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Just Enough Set Theory - When Sets Collide (Part 3 of 3)

Welcome to the final installment of this three-part series on set theory. The first piece, Set Theory Defined, detailed requisite foundational knowledge. The second article, Set Operations, outlined some beneficial set algorithms. This post develops the concepts laid out in the first two; therefore, it is highly recommended that readers begin there.

Individual sets have many useful properties; however, preforming operations on multiple sets provides even greater utility. This piece outlines four such operations. Each operation provides a concise means for addressing common programming problems that virtually all software professionals encounter. There is a brief description of each from a mathematical perspective followed by JavaScript (ES6) code excerpts demonstrating how to apply theory to real world scenarios.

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Just Enough Set Theory - Set Operations (Part 2 of 3)

Welcome to the second installment of this three-part series on set theory. The first piece, Set Theory Defined (recently updated with code samples), detailed requisite foundational knowledge. It is highly recommended that readers begin there if they haven’t already.

The first piece in this series introduced sets and exhibited how ES6 arrays are analogous to them. It also depicted how to transform, or map, a set into a related set. This post expands on set theory by probing into set operations.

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Just Enough Set Theory - Set Theory Defined (Part 1 of 3)

Set theory is incredibly intuitive and has many practical applications in software engineering. In fact, any professional programmer without an understanding is at a disadvantage. Unfortunately, many in the industry relegate it to the purview of mathematicians. This is understandable because most material on the subject delineates set theory with first order logic as a basis for math. The good news is that it doesn’t have to be this way. As this series demonstrates, it is accessible to anyone regardless of background.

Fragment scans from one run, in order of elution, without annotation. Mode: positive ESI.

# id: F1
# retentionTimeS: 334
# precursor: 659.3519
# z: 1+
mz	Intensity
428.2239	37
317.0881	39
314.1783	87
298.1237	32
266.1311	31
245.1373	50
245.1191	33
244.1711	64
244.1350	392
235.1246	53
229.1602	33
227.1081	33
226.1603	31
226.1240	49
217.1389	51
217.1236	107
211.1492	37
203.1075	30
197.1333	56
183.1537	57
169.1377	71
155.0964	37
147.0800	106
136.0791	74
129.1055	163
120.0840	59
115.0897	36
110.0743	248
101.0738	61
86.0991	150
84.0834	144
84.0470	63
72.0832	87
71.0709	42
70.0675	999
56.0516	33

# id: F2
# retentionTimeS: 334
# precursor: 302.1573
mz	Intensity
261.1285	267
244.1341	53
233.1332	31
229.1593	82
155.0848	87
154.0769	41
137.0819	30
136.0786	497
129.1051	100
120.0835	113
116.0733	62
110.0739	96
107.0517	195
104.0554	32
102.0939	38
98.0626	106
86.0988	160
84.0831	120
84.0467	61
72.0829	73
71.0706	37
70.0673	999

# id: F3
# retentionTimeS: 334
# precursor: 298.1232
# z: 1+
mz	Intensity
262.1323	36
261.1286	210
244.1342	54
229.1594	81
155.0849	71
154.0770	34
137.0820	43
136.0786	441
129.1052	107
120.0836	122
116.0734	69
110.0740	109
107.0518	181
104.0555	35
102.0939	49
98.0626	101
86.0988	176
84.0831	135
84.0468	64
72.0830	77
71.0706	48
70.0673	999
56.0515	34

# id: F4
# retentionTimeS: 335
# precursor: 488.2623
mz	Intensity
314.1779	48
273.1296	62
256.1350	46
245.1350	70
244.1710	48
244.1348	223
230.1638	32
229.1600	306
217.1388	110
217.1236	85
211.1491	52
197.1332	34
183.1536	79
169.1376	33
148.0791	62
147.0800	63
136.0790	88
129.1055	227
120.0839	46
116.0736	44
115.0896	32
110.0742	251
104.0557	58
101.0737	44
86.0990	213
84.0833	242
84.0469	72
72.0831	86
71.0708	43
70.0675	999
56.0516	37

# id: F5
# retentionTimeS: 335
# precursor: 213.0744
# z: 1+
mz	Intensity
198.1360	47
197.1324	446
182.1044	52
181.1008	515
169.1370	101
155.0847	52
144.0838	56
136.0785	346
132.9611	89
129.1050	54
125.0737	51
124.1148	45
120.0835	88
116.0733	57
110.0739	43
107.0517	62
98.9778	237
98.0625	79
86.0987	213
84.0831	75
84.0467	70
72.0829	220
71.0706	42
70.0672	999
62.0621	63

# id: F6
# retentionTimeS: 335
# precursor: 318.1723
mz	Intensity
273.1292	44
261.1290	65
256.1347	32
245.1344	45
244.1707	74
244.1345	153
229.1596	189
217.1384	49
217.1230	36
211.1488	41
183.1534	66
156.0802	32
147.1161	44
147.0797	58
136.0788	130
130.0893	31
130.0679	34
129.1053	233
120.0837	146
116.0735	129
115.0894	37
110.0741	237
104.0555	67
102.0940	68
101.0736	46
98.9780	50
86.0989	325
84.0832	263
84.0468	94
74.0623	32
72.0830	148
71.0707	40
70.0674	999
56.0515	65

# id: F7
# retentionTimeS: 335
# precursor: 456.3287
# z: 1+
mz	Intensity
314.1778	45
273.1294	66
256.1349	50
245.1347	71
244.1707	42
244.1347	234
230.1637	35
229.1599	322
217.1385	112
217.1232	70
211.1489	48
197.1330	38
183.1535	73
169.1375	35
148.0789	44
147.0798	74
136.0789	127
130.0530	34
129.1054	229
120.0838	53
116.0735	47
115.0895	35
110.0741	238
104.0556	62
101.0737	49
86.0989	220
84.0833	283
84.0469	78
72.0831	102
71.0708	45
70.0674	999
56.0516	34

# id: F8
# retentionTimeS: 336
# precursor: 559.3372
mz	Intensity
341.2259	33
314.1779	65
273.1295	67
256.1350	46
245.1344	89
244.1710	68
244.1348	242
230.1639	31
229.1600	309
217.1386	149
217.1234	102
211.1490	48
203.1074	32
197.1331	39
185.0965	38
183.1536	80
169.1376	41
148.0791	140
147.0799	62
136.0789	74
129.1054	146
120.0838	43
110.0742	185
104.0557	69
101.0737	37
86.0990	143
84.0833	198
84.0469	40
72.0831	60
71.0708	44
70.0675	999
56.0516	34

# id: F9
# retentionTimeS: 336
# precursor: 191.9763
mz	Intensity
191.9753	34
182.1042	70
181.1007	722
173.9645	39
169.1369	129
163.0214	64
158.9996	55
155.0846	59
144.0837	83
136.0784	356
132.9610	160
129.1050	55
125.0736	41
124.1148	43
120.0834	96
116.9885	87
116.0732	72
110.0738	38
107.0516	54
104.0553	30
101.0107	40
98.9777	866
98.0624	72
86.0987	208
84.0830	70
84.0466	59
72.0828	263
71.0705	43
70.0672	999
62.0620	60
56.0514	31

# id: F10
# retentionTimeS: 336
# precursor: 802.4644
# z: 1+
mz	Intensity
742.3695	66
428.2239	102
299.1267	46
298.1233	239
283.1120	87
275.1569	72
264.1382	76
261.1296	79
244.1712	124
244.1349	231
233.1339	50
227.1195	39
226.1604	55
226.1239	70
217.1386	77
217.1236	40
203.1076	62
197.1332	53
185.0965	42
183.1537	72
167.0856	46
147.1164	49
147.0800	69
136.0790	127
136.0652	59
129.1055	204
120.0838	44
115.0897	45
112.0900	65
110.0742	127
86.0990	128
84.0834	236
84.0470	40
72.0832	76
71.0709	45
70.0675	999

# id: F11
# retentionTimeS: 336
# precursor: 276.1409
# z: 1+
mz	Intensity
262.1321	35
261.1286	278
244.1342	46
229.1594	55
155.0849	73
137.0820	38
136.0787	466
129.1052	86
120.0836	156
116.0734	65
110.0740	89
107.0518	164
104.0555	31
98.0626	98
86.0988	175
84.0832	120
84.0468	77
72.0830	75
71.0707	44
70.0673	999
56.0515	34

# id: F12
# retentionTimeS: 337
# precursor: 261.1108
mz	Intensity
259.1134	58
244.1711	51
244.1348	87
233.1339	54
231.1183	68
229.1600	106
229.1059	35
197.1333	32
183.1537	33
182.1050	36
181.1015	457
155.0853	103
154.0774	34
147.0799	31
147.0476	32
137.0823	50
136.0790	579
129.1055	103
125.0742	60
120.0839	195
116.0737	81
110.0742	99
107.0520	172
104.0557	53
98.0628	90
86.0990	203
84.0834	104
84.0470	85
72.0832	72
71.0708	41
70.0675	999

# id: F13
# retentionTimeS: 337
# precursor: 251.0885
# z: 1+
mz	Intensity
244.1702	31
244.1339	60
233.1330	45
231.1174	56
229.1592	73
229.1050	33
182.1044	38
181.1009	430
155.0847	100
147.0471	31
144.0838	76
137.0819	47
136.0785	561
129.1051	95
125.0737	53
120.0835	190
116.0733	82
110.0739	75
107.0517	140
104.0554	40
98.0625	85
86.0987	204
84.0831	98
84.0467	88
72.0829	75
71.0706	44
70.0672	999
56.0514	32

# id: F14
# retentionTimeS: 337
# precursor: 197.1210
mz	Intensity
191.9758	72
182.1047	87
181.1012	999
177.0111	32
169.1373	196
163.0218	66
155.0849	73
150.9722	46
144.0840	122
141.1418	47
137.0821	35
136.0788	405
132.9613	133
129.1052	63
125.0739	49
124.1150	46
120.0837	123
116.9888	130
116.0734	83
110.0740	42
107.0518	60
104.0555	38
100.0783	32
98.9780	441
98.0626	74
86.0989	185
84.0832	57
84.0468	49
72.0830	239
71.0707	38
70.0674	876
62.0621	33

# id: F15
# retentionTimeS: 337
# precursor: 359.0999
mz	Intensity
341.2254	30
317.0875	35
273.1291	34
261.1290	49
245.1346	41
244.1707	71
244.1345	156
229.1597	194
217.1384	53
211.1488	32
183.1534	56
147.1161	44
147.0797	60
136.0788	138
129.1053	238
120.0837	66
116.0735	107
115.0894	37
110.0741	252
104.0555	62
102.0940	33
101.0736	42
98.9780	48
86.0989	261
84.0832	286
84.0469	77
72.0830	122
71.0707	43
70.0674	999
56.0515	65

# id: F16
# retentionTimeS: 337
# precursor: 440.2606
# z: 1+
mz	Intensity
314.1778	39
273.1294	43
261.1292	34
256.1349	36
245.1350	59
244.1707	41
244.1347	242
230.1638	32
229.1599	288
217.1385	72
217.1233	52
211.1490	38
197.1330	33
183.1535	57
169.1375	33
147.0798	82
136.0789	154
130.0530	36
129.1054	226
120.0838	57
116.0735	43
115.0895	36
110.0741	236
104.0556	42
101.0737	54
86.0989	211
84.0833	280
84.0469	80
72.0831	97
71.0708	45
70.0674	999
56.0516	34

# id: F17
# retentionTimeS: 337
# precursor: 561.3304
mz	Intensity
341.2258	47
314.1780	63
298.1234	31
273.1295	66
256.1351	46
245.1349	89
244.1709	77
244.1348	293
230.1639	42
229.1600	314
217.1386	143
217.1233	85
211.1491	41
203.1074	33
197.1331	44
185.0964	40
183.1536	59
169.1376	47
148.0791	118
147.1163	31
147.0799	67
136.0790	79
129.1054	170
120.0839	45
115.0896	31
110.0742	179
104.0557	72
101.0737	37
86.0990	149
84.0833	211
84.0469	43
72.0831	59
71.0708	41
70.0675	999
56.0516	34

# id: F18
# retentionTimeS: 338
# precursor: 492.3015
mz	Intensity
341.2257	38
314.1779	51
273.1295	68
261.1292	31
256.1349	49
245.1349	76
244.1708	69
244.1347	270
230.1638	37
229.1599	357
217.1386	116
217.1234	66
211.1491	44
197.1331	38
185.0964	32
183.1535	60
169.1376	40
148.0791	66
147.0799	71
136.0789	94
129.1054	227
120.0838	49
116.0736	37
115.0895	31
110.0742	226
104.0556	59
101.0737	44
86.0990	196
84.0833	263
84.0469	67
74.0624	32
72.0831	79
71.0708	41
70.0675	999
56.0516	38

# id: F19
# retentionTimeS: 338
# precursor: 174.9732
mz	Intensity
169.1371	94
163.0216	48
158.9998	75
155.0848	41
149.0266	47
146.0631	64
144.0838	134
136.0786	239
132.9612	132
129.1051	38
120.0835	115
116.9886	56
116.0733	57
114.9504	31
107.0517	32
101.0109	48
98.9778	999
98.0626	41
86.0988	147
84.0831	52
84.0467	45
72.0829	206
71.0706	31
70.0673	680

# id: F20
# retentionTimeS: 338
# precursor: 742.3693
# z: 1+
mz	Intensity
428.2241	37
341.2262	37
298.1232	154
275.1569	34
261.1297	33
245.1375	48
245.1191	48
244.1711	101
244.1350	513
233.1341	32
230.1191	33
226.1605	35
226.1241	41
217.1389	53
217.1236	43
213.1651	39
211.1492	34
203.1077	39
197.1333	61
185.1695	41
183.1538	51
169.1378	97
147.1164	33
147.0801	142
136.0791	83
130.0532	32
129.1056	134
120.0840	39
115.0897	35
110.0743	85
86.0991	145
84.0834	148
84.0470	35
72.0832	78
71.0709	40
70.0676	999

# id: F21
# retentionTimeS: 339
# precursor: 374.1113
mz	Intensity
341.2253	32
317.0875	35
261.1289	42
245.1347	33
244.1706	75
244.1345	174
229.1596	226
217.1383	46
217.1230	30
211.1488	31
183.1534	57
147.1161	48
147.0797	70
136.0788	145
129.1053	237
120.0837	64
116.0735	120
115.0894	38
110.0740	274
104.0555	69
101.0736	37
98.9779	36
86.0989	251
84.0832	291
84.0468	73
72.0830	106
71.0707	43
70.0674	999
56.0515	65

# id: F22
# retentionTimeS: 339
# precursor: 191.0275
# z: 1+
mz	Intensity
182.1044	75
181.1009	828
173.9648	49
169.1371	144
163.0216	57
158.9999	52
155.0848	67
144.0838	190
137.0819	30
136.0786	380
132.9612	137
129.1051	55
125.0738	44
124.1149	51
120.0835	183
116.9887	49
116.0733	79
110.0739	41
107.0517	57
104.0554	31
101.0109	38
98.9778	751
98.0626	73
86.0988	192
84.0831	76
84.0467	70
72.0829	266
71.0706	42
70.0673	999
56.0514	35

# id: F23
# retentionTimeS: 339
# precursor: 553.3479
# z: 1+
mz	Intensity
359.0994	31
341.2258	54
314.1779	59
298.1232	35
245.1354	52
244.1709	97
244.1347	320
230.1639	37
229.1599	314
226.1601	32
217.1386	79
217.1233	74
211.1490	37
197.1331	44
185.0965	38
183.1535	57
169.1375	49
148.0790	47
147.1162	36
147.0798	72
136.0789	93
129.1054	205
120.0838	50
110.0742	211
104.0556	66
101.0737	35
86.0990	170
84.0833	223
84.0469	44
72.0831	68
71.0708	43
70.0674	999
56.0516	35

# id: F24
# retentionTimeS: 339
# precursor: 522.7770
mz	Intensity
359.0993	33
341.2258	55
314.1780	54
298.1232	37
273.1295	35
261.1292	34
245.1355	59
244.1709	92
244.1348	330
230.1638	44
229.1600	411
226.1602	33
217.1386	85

The three articles in this series aim to introduce set theory, expound upon set operations, and demonstrate the learning using JavaScript (ES6). The goal is to provide the reader with actionable knowledge to improve his/her software skills without a surfeit of superfluous details. This first installment describes the theory in order to provide a firm foundation for future practical application.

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Coding Theory (Part 3 of 3) - Demonstration

Welcome to the final installment of this three-part series on coding theory. If you have not had the opportunity to read the first two pieces, it is highly recommended that you do before continuing on. They are available here:

Having covered cogent concepts in previous posts, this article aims to dive into a demonstration which consists of defining a code using a generator matrix and correcting errors using a parity check matrix. The example is a bit contrived and thoroughly simplified for the sake of brevity. However, the intent is not to provide an exhaustive resource; it is to familiarize the reader with coding theory and hopefully entice him/her into further inquiry.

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Coding Theory (Part 2 of 3) - Perfect Error Correction

Welcome to the second installment of this three-part series on coding theory. If you have not had the opportunity to read the first piece, it is highly recommended that you do before continuing on. It is available here: Coding Theory (Part 1 of 3) - Coding Theory Defined

It’s rare to find concepts simple yet adroit at the same time. However, Hamming’s contributions to coding theory “fits the bill”. This post begins with a brief introduction to Hamming and a short history lesson before diving into Hamming Distance, and Perfect Codes. Additionally, it delves into a few simple math concepts requisite for understanding the final post. These concepts all come together in the final installment by providing examples of how to generate and decode the most powerful and efficient error correcting codes in use today.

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